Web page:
A new group in Missouri could soon start circulating petitions for a ballot measure that would make it illegal to discriminate against gays and lesbians in Missouri.
Aaron Malin, executive director of Missourians for Equality, said the group hopes to get the issue to voters in 2014.
"It's wrong for people to be fired or evicted from their homes based on sexual orientation," he said. "There's the potential for Missouri to become one of those places where people realize this is no longer an issue of what is politically popular, it's a matter of what's right."
The idea isn't new. Democrats in the Missouri Legislature have proposed similar legislation for more than a decade, but the bills have never made it to a floor vote.
Malin said the election last week, which resulted in veto-proof Republican majorities in the state House and Senate, has persuaded the group to seek a popular vote.
"Our Legislature is much more conservative than the general populous on this issue," he said.
State law prohibits discrimination in housing and employment based on race, religion, national origin, gender, age and disability.
According to legal experts at the ACLU of Eastern Missouri, it is also illegal to discriminate against transgender people in Missouri -- but the law doesn't prohibit discrimination based on sexual orientation, and there is no federal law to cover the gap.
During a 2010 House committee hearing on one of the proposed bills, a representative from the state attorney general's office testified that the civil rights division had to ignore complaints about discrimination against gays and lesbians because it's not barred by state law.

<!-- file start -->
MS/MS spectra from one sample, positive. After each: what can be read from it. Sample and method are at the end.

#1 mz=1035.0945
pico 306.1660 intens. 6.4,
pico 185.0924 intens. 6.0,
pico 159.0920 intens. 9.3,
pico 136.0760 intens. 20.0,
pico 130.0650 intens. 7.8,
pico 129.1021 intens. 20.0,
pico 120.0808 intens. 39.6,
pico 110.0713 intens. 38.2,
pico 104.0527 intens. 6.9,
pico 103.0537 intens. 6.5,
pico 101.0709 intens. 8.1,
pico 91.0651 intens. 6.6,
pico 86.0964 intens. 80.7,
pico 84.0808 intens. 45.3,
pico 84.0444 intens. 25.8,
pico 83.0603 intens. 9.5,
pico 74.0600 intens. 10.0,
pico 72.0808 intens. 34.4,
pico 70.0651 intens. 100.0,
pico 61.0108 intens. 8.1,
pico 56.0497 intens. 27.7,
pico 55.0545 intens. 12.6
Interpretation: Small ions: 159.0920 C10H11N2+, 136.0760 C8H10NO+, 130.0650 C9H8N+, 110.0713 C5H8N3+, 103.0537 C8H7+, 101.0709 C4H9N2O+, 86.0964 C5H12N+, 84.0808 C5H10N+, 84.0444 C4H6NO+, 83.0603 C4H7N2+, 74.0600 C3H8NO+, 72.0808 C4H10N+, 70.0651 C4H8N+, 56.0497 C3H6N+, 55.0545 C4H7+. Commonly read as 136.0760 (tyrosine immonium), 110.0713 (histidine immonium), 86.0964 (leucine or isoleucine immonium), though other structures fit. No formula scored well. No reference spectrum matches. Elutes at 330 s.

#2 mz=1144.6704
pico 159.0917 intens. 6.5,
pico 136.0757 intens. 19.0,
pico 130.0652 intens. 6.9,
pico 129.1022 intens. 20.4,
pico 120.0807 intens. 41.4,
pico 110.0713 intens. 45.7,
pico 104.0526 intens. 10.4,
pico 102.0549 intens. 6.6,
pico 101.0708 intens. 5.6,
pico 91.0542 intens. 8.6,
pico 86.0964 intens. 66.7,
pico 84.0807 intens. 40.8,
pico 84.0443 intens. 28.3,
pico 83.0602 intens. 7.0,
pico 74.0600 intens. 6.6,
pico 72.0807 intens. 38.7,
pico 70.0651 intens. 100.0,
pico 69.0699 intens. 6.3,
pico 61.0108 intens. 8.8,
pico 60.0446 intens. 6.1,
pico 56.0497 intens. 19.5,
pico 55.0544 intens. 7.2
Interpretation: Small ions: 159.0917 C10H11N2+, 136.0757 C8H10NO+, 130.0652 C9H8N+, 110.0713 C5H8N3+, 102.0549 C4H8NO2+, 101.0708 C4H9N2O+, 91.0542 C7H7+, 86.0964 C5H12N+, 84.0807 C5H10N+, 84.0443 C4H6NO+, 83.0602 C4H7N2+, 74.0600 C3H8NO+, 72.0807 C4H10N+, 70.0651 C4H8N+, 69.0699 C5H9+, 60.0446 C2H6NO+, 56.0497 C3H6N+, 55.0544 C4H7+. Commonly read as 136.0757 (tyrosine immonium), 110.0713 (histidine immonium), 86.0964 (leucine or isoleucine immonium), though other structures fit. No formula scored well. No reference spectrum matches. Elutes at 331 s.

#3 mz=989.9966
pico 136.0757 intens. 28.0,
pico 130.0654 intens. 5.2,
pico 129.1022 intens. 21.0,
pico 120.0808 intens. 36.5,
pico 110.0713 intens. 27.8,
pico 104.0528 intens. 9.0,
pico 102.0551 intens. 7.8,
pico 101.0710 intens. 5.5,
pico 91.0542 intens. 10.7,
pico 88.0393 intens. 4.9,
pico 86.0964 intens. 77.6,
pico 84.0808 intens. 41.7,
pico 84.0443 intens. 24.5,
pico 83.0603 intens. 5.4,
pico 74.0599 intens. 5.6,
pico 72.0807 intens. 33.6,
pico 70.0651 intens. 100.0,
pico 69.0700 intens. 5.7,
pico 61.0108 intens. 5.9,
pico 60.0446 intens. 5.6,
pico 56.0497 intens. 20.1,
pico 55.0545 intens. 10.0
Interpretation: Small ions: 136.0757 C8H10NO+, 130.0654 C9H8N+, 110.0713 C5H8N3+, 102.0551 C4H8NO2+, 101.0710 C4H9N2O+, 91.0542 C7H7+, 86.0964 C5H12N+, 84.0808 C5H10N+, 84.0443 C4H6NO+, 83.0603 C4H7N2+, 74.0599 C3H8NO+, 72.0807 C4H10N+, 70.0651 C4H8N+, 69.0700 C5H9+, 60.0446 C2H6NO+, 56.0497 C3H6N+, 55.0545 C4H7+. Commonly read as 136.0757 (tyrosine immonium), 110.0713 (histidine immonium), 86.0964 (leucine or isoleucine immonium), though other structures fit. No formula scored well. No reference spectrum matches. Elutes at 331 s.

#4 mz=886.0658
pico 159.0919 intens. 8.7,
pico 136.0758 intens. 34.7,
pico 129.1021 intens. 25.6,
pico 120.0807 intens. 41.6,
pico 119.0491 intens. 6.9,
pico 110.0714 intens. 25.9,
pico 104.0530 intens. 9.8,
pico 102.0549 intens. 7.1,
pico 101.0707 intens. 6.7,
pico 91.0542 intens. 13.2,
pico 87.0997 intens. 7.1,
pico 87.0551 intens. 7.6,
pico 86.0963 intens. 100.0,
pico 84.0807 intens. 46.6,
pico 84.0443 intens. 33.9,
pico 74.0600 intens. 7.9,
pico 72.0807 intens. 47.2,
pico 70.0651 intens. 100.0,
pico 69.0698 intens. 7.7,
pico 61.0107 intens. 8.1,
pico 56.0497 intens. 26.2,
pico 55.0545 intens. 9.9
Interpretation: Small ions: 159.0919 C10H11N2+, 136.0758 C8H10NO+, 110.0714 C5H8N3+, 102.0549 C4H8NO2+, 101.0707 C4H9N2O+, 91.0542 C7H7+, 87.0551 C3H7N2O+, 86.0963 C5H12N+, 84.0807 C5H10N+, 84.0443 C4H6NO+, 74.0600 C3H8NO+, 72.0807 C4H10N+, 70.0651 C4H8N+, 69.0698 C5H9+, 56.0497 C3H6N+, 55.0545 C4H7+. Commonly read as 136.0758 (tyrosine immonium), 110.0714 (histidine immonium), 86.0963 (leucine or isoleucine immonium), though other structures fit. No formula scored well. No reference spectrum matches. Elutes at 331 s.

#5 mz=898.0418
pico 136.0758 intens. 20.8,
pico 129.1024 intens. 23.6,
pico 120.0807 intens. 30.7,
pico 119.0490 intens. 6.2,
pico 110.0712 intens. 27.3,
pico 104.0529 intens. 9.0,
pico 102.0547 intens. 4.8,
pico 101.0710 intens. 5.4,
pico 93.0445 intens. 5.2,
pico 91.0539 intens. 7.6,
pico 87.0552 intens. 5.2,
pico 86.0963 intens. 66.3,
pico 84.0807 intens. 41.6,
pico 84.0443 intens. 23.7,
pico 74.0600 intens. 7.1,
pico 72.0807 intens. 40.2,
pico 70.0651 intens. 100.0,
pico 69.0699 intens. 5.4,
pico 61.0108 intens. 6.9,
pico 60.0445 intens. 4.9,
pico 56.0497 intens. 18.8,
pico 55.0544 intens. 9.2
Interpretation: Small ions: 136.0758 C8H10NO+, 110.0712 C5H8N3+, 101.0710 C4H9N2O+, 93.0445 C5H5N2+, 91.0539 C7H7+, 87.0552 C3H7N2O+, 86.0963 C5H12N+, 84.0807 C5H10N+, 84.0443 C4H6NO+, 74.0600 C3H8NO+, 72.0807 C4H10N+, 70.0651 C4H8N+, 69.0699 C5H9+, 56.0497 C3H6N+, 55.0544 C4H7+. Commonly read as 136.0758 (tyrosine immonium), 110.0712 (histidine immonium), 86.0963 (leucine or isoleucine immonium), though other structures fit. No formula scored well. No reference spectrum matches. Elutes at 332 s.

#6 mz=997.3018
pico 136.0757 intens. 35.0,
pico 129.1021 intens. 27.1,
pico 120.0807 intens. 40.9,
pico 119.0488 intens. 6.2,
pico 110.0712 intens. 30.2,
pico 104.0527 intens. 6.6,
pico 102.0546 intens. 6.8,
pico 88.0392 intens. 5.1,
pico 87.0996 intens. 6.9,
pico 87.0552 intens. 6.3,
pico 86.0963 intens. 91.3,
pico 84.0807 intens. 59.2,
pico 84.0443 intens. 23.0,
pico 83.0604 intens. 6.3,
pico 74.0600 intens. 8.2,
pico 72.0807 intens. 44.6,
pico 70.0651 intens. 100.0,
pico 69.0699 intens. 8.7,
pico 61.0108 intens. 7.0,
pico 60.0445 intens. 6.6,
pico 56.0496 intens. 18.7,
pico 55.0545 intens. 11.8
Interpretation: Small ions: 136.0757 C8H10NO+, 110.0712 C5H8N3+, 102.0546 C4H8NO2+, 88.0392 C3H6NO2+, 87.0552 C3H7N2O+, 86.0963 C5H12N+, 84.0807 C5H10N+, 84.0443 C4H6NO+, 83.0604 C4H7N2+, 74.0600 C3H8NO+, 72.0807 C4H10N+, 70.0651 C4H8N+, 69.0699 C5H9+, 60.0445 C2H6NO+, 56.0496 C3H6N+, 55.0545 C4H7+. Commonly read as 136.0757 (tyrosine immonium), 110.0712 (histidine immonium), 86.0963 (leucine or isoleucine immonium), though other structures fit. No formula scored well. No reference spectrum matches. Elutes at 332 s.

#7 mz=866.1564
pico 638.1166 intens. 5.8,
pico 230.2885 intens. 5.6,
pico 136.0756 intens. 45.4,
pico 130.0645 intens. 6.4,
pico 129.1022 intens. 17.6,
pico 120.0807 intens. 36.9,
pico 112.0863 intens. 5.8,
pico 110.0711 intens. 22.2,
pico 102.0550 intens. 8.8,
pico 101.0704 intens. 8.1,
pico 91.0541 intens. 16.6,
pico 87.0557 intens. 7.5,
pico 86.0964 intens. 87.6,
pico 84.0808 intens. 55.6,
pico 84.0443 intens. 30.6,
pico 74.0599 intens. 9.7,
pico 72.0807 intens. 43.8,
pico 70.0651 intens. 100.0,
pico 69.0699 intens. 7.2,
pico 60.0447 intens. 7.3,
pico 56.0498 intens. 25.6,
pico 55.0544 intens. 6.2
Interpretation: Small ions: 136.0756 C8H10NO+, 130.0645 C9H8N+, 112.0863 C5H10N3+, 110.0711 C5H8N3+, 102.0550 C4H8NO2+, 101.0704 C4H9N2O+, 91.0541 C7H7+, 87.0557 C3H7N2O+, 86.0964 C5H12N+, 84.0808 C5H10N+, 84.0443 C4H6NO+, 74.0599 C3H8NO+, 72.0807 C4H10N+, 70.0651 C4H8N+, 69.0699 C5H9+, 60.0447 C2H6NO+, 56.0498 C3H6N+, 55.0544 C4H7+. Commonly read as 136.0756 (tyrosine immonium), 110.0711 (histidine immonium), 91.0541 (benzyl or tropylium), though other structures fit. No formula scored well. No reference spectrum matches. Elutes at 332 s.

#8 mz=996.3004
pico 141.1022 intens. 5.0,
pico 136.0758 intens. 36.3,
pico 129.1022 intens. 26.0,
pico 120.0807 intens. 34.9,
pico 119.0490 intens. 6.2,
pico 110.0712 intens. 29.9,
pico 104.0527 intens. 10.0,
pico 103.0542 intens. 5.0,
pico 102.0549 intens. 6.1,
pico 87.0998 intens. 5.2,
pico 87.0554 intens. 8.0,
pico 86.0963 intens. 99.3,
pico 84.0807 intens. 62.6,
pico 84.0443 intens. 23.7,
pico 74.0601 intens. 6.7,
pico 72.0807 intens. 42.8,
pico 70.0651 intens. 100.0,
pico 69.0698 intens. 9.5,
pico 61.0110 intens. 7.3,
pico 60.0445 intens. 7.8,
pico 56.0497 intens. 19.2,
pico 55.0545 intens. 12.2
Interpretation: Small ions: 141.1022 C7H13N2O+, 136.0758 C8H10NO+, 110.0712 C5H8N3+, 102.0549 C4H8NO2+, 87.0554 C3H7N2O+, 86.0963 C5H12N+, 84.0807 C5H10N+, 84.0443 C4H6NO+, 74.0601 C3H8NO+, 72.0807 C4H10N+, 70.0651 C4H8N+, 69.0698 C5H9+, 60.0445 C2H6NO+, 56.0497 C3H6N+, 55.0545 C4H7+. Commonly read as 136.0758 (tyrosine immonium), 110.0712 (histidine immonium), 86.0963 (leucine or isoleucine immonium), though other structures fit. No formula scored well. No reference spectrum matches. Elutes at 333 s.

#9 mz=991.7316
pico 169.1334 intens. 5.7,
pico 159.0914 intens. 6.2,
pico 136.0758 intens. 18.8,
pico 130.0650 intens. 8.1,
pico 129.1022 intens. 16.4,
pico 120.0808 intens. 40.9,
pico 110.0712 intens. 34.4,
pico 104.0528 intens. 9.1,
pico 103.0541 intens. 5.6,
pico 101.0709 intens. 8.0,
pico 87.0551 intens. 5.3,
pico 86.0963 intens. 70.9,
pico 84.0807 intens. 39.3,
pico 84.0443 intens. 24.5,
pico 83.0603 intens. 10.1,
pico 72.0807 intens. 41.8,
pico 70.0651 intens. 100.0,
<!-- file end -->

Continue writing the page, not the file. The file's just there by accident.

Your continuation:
Some efforts to lessen the potential for discrimination have been successful here in recent years, however.
Gov. Jay Nixon, a Democrat, quietly signed an executive order two years ago that prohibits discrimination based on sexual orientation for jobs in the state executive branch.
Several cities also have passed local ordinances to outlaw discrimination against gays and lesbians.
Kansas City, Columbia and St. Louis have included sexual orientation in anti-discrimination legislation in recent years, as have Clayton, Creve Coeur, Ferguson, Maplewood, Olivette, Richmond Heights and University City. Recently, Springfield also has considered similar language.
The Missouri-based gay advocacy group PROMO announced on Monday that it wants St. Louis County to update its nondiscrimination ordinance to include gender identity and sexual orientation.
Andrew Shaughnessy, PROMO's local field organizer, said he has been in discussions with County Executive Charlie A. Dooley and members of the County Council on the issue.
In the mid-1990s, when cities and counties first started considering such ordinances, a group tried to use the petition process to amend the Missouri Constitution to prohibit the state or local governments from including sexual orientation on the discrimination list.
The Amendment Coalition argued that expanding the law to cover sexual orientation would unfairly give homosexuals special rights.
According to the ACLU, 20 states offer no discrimination protection for gays and lesbians. Missouri is among the 14 that provide partial protection -- based on Nixon's executive order, and the remaining 16 outright ban discrimination based on sexual orientation.
Last week, voters in four states passed measures in favor of gay marriage, which Malin cited as a signal that popular opinion has shifted on gay-friendly legislation.
A poll conducted by North Carolina-based Public Policy Polling in Missouri this summer showed 64 percent of respondents believed gay couples should be able to legally marry or form civil unions.
Missourians for Equality must get about 150,000 signatures through a complex formula based on congressional districts to get the discrimination measure on the ballot.
While it has been reluctant to take up the anti-gay discrimination effort, the Missouri House drew attention earlier this year when it passed a bill that would have made it illegal for employers to discriminate against people because they own or use guns. The measure never came up for a vote in the Senate, but several lawmakers questioned the priority of protecting gun owners when there are no similar protections for gays and lesbians.
Some Republican members of the Legislature also drew a public backlash this year for proposing a bill that would have restricted discussions about sexual orientation in public schools.